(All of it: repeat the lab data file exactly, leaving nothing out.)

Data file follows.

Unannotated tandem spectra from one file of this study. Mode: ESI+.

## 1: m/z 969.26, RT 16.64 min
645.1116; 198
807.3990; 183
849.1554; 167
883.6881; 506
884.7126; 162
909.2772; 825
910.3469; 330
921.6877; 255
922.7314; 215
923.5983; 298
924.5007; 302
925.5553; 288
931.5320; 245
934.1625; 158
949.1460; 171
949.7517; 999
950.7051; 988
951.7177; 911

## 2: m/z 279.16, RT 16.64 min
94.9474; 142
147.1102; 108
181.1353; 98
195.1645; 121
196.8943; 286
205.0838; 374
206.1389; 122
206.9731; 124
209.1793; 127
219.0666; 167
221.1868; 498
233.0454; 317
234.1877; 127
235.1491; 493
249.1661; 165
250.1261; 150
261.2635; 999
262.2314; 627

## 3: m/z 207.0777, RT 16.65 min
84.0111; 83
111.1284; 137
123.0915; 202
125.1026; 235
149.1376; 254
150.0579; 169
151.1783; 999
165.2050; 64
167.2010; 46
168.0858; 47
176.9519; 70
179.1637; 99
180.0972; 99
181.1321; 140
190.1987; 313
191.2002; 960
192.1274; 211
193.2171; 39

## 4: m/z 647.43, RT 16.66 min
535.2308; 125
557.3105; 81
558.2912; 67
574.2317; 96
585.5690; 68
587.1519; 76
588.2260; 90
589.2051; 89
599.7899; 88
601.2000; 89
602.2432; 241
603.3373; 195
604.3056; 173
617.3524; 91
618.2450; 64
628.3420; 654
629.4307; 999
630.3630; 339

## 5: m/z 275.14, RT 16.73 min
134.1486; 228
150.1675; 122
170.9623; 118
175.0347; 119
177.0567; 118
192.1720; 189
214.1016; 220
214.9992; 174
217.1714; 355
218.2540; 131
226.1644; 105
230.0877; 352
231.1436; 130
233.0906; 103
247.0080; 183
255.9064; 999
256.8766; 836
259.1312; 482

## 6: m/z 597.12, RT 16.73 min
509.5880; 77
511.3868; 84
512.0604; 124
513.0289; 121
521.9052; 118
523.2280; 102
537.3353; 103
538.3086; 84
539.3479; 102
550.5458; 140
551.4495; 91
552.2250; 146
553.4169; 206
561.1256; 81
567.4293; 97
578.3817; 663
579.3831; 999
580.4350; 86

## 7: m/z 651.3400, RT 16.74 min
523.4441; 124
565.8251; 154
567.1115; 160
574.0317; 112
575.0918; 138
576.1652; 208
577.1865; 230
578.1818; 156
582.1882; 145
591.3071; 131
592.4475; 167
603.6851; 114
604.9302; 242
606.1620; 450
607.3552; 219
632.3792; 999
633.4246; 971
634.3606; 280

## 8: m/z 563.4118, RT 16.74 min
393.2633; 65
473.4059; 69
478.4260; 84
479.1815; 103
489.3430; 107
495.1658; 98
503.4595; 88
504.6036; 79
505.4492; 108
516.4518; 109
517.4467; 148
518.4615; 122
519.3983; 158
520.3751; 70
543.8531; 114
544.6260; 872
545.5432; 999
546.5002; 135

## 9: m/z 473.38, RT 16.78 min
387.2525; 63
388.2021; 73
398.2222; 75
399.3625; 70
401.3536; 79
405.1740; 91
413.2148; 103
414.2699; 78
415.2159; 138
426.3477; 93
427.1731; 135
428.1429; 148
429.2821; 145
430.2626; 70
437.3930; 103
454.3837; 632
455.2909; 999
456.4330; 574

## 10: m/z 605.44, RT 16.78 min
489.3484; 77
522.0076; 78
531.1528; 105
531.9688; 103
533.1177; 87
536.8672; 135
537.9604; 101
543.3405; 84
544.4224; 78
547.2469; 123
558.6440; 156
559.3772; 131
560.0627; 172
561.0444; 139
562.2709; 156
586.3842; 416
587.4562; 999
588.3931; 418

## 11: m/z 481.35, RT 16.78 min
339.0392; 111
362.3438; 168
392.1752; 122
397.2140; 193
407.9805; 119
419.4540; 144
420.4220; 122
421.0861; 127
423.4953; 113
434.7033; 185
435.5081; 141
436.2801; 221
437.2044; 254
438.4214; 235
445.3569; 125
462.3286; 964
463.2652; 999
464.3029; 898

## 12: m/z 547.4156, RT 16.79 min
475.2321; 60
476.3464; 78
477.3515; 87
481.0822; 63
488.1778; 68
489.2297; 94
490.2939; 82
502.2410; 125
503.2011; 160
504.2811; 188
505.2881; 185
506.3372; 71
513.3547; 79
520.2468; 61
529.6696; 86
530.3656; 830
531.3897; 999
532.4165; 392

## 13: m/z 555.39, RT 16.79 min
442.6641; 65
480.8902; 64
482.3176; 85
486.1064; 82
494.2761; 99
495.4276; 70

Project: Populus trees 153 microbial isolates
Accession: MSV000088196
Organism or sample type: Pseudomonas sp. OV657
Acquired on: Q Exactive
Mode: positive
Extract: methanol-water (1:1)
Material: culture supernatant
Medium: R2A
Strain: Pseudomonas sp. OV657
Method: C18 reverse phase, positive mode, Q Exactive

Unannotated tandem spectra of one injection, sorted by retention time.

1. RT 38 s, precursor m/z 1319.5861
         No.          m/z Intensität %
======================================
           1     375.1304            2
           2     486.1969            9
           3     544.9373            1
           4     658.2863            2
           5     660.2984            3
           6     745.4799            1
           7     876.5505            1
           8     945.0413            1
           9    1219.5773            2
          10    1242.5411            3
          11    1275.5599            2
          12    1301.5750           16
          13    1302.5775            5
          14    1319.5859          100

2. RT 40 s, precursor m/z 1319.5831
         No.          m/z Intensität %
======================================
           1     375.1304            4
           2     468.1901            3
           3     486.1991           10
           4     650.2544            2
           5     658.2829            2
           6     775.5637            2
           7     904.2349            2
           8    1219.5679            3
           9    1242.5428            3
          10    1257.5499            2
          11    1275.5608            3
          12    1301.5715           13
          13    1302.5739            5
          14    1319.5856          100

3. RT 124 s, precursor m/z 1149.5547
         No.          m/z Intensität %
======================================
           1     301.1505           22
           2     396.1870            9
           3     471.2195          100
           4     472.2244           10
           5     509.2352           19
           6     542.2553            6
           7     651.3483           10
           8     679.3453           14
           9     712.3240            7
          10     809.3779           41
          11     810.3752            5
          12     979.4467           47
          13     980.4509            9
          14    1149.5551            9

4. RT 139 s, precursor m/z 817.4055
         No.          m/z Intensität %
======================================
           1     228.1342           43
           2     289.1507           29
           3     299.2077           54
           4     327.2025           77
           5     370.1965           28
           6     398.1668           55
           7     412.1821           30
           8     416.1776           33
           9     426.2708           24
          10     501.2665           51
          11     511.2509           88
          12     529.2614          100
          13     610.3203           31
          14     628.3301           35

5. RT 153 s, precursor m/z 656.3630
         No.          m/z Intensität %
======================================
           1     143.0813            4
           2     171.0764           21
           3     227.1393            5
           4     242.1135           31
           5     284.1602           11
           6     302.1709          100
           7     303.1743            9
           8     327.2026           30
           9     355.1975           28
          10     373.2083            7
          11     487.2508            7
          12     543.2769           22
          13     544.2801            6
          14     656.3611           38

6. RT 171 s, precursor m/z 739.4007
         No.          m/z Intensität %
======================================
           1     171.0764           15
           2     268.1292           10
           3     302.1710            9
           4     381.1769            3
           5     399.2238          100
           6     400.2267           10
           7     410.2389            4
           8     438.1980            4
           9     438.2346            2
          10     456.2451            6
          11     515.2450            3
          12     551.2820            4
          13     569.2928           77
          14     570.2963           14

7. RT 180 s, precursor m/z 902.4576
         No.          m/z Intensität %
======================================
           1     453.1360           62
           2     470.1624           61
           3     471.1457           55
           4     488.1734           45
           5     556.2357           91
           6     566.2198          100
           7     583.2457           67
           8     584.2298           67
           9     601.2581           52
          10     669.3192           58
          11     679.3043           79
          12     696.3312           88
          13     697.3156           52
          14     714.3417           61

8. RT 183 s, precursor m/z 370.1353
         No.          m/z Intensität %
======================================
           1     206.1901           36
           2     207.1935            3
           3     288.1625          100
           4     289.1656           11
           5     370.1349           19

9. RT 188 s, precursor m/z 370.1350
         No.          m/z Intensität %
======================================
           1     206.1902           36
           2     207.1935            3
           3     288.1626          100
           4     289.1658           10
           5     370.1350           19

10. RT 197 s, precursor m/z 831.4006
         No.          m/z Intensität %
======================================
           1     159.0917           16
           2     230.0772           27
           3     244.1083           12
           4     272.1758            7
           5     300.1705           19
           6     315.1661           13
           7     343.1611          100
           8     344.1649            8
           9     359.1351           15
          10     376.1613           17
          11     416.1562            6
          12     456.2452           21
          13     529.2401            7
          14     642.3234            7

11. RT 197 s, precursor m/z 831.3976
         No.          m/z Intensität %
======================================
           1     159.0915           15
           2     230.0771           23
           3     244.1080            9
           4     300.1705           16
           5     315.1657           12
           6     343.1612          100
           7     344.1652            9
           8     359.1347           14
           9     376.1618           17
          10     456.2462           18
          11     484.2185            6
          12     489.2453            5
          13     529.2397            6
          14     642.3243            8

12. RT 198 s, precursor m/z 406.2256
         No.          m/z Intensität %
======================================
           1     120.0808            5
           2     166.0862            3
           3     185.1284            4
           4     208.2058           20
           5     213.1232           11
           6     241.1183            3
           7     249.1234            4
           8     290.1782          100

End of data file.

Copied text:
Unannotated tandem spectra from one file of this study. Mode: ESI+.

## 1: m/z 969.26, RT 16.64 min
645.1116; 198
807.3990; 183
849.1554; 167
883.6881; 506
884.7126; 162
909.2772; 825
910.3469; 330
921.6877; 255
922.7314; 215
923.5983; 298
924.5007; 302
925.5553; 288
931.5320; 245
934.1625; 158
949.1460; 171
949.7517; 999
950.7051; 988
951.7177; 911

## 2: m/z 279.16, RT 16.64 min
94.9474; 142
147.1102; 108
181.1353; 98
195.1645; 121
196.8943; 286
205.0838; 374
206.1389; 122
206.9731; 124
209.1793; 127
219.0666; 167
221.1868; 498
233.0454; 317
234.1877; 127
235.1491; 493
249.1661; 165
250.1261; 150
261.2635; 999
262.2314; 627

## 3: m/z 207.0777, RT 16.65 min
84.0111; 83
111.1284; 137
123.0915; 202
125.1026; 235
149.1376; 254
150.0579; 169
151.1783; 999
165.2050; 64
167.2010; 46
168.0858; 47
176.9519; 70
179.1637; 99
180.0972; 99
181.1321; 140
190.1987; 313
191.2002; 960
192.1274; 211
193.2171; 39

## 4: m/z 647.43, RT 16.66 min
535.2308; 125
557.3105; 81
558.2912; 67
574.2317; 96
585.5690; 68
587.1519; 76
588.2260; 90
589.2051; 89
599.7899; 88
601.2000; 89
602.2432; 241
603.3373; 195
604.3056; 173
617.3524; 91
618.2450; 64
628.3420; 654
629.4307; 999
630.3630; 339

## 5: m/z 275.14, RT 16.73 min
134.1486; 228
150.1675; 122
170.9623; 118
175.0347; 119
177.0567; 118
192.1720; 189
214.1016; 220
214.9992; 174
217.1714; 355
218.2540; 131
226.1644; 105
230.0877; 352
231.1436; 130
233.0906; 103
247.0080; 183
255.9064; 999
256.8766; 836
259.1312; 482

## 6: m/z 597.12, RT 16.73 min
509.5880; 77
511.3868; 84
512.0604; 124
513.0289; 121
521.9052; 118
523.2280; 102
537.3353; 103
538.3086; 84
539.3479; 102
550.5458; 140
551.4495; 91
552.2250; 146
553.4169; 206
561.1256; 81
567.4293; 97
578.3817; 663
579.3831; 999
580.4350; 86

## 7: m/z 651.3400, RT 16.74 min
523.4441; 124
565.8251; 154
567.1115; 160
574.0317; 112
575.0918; 138
576.1652; 208
577.1865; 230
578.1818; 156
582.1882; 145
591.3071; 131
592.4475; 167
603.6851; 114
604.9302; 242
606.1620; 450
607.3552; 219
632.3792; 999
633.4246; 971
634.3606; 280

## 8: m/z 563.4118, RT 16.74 min
393.2633; 65
473.4059; 69
478.4260; 84
479.1815; 103
489.3430; 107
495.1658; 98
503.4595; 88
504.6036; 79
505.4492; 108
516.4518; 109
517.4467; 148
518.4615; 122
519.3983; 158
520.3751; 70
543.8531; 114
544.6260; 872
545.5432; 999
546.5002; 135

## 9: m/z 473.38, RT 16.78 min
387.2525; 63
388.2021; 73
398.2222; 75
399.3625; 70
401.3536; 79
405.1740; 91
413.2148; 103
414.2699; 78
415.2159; 138
426.3477; 93
427.1731; 135
428.1429; 148
429.2821; 145
430.2626; 70
437.3930; 103
454.3837; 632
455.2909; 999
456.4330; 574

## 10: m/z 605.44, RT 16.78 min
489.3484; 77
522.0076; 78
531.1528; 105
531.9688; 103
533.1177; 87
536.8672; 135
537.9604; 101
543.3405; 84
544.4224; 78
547.2469; 123
558.6440; 156
559.3772; 131
560.0627; 172
561.0444; 139
562.2709; 156
586.3842; 416
587.4562; 999
588.3931; 418

## 11: m/z 481.35, RT 16.78 min
339.0392; 111
362.3438; 168
392.1752; 122
397.2140; 193
407.9805; 119
419.4540; 144
420.4220; 122
421.0861; 127
423.4953; 113
434.7033; 185
435.5081; 141
436.2801; 221
437.2044; 254
438.4214; 235
445.3569; 125
462.3286; 964
463.2652; 999
464.3029; 898

## 12: m/z 547.4156, RT 16.79 min
475.2321; 60
476.3464; 78
477.3515; 87
481.0822; 63
488.1778; 68
489.2297; 94
490.2939; 82
502.2410; 125
503.2011; 160
504.2811; 188
505.2881; 185
506.3372; 71
513.3547; 79
520.2468; 61
529.6696; 86
530.3656; 830
531.3897; 999
532.4165; 392

## 13: m/z 555.39, RT 16.79 min
442.6641; 65
480.8902; 64
482.3176; 85
486.1064; 82
494.2761; 99
495.4276; 70

Project: Populus trees 153 microbial isolates
Accession: MSV000088196
Organism or sample type: Pseudomonas sp. OV657
Acquired on: Q Exactive
Mode: positive
Extract: methanol-water (1:1)
Material: culture supernatant
Medium: R2A
Strain: Pseudomonas sp. OV657
Method: C18 reverse phase, positive mode, Q Exactive

Unannotated tandem spectra of one injection, sorted by retention time.

1. RT 38 s, precursor m/z 1319.5861
         No.          m/z Intensität %
======================================
           1     375.1304            2
           2     486.1969            9
           3     544.9373            1
           4     658.2863            2
           5     660.2984            3
           6     745.4799            1
           7     876.5505            1
           8     945.0413            1
           9    1219.5773            2
          10    1242.5411            3
          11    1275.5599            2
          12    1301.5750           16
          13    1302.5775            5
          14    1319.5859          100

2. RT 40 s, precursor m/z 1319.5831
         No.          m/z Intensität %
======================================
           1     375.1304            4
           2     468.1901            3
           3     486.1991           10
           4     650.2544            2
           5     658.2829            2
           6     775.5637            2
           7     904.2349            2
           8    1219.5679            3
           9    1242.5428            3
          10    1257.5499            2
          11    1275.5608            3
          12    1301.5715           13
          13    1302.5739            5
          14    1319.5856          100

3. RT 124 s, precursor m/z 1149.5547
         No.          m/z Intensität %
======================================
           1     301.1505           22
           2     396.1870            9
           3     471.2195          100
           4     472.2244           10
           5     509.2352           19
           6     542.2553            6
           7     651.3483           10
           8     679.3453           14
           9     712.3240            7
          10     809.3779           41
          11     810.3752            5
          12     979.4467           47
          13     980.4509            9
          14    1149.5551            9

4. RT 139 s, precursor m/z 817.4055
         No.          m/z Intensität %
======================================
           1     228.1342           43
           2     289.1507           29
           3     299.2077           54
           4     327.2025           77
           5     370.1965           28
           6     398.1668           55
           7     412.1821           30
           8     416.1776           33
           9     426.2708           24
          10     501.2665           51
          11     511.2509           88
          12     529.2614          100
          13     610.3203           31
          14     628.3301           35

5. RT 153 s, precursor m/z 656.3630
         No.          m/z Intensität %
======================================
           1     143.0813            4
           2     171.0764           21
           3     227.1393            5
           4     242.1135           31
           5     284.1602           11
           6     302.1709          100
           7     303.1743            9
           8     327.2026           30
           9     355.1975           28
          10     373.2083            7
          11     487.2508            7
          12     543.2769           22
          13     544.2801            6
          14     656.3611           38

6. RT 171 s, precursor m/z 739.4007
         No.          m/z Intensität %
======================================
           1     171.0764           15
           2     268.1292           10
           3     302.1710            9
           4     381.1769            3
           5     399.2238          100
           6     400.2267           10
           7     410.2389            4
           8     438.1980            4
           9     438.2346            2
          10     456.2451            6
          11     515.2450            3
          12     551.2820            4
          13     569.2928           77
          14     570.2963           14

7. RT 180 s, precursor m/z 902.4576
         No.          m/z Intensität %
======================================
           1     453.1360           62
           2     470.1624           61
           3     471.1457           55
           4     488.1734           45
           5     556.2357           91
           6     566.2198          100
           7     583.2457           67
           8     584.2298           67
           9     601.2581           52
          10     669.3192           58
          11     679.3043           79
          12     696.3312           88
          13     697.3156           52
          14     714.3417           61

8. RT 183 s, precursor m/z 370.1353
         No.          m/z Intensität %
======================================
           1     206.1901           36
           2     207.1935            3
           3     288.1625          100
           4     289.1656           11
           5     370.1349           19

9. RT 188 s, precursor m/z 370.1350
         No.          m/z Intensität %
======================================
           1     206.1902           36
           2     207.1935            3
           3     288.1626          100
           4     289.1658           10
           5     370.1350           19

10. RT 197 s, precursor m/z 831.4006
         No.          m/z Intensität %
======================================
           1     159.0917           16
           2     230.0772           27
           3     244.1083           12
           4     272.1758            7
           5     300.1705           19
           6     315.1661           13
           7     343.1611          100
           8     344.1649            8
           9     359.1351           15
          10     376.1613           17
          11     416.1562            6
          12     456.2452           21
          13     529.2401            7
          14     642.3234            7

11. RT 197 s, precursor m/z 831.3976
         No.          m/z Intensität %
======================================
           1     159.0915           15
           2     230.0771           23
           3     244.1080            9
           4     300.1705           16
           5     315.1657           12
           6     343.1612          100
           7     344.1652            9
           8     359.1347           14
           9     376.1618           17
          10     456.2462           18
          11     484.2185            6
          12     489.2453            5
          13     529.2397            6
          14     642.3243            8

12. RT 198 s, precursor m/z 406.2256
         No.          m/z Intensität %
======================================
           1     120.0808            5
           2     166.0862            3
           3     185.1284            4
           4     208.2058           20
           5     213.1232           11
           6     241.1183            3
           7     249.1234            4
           8     290.1782          100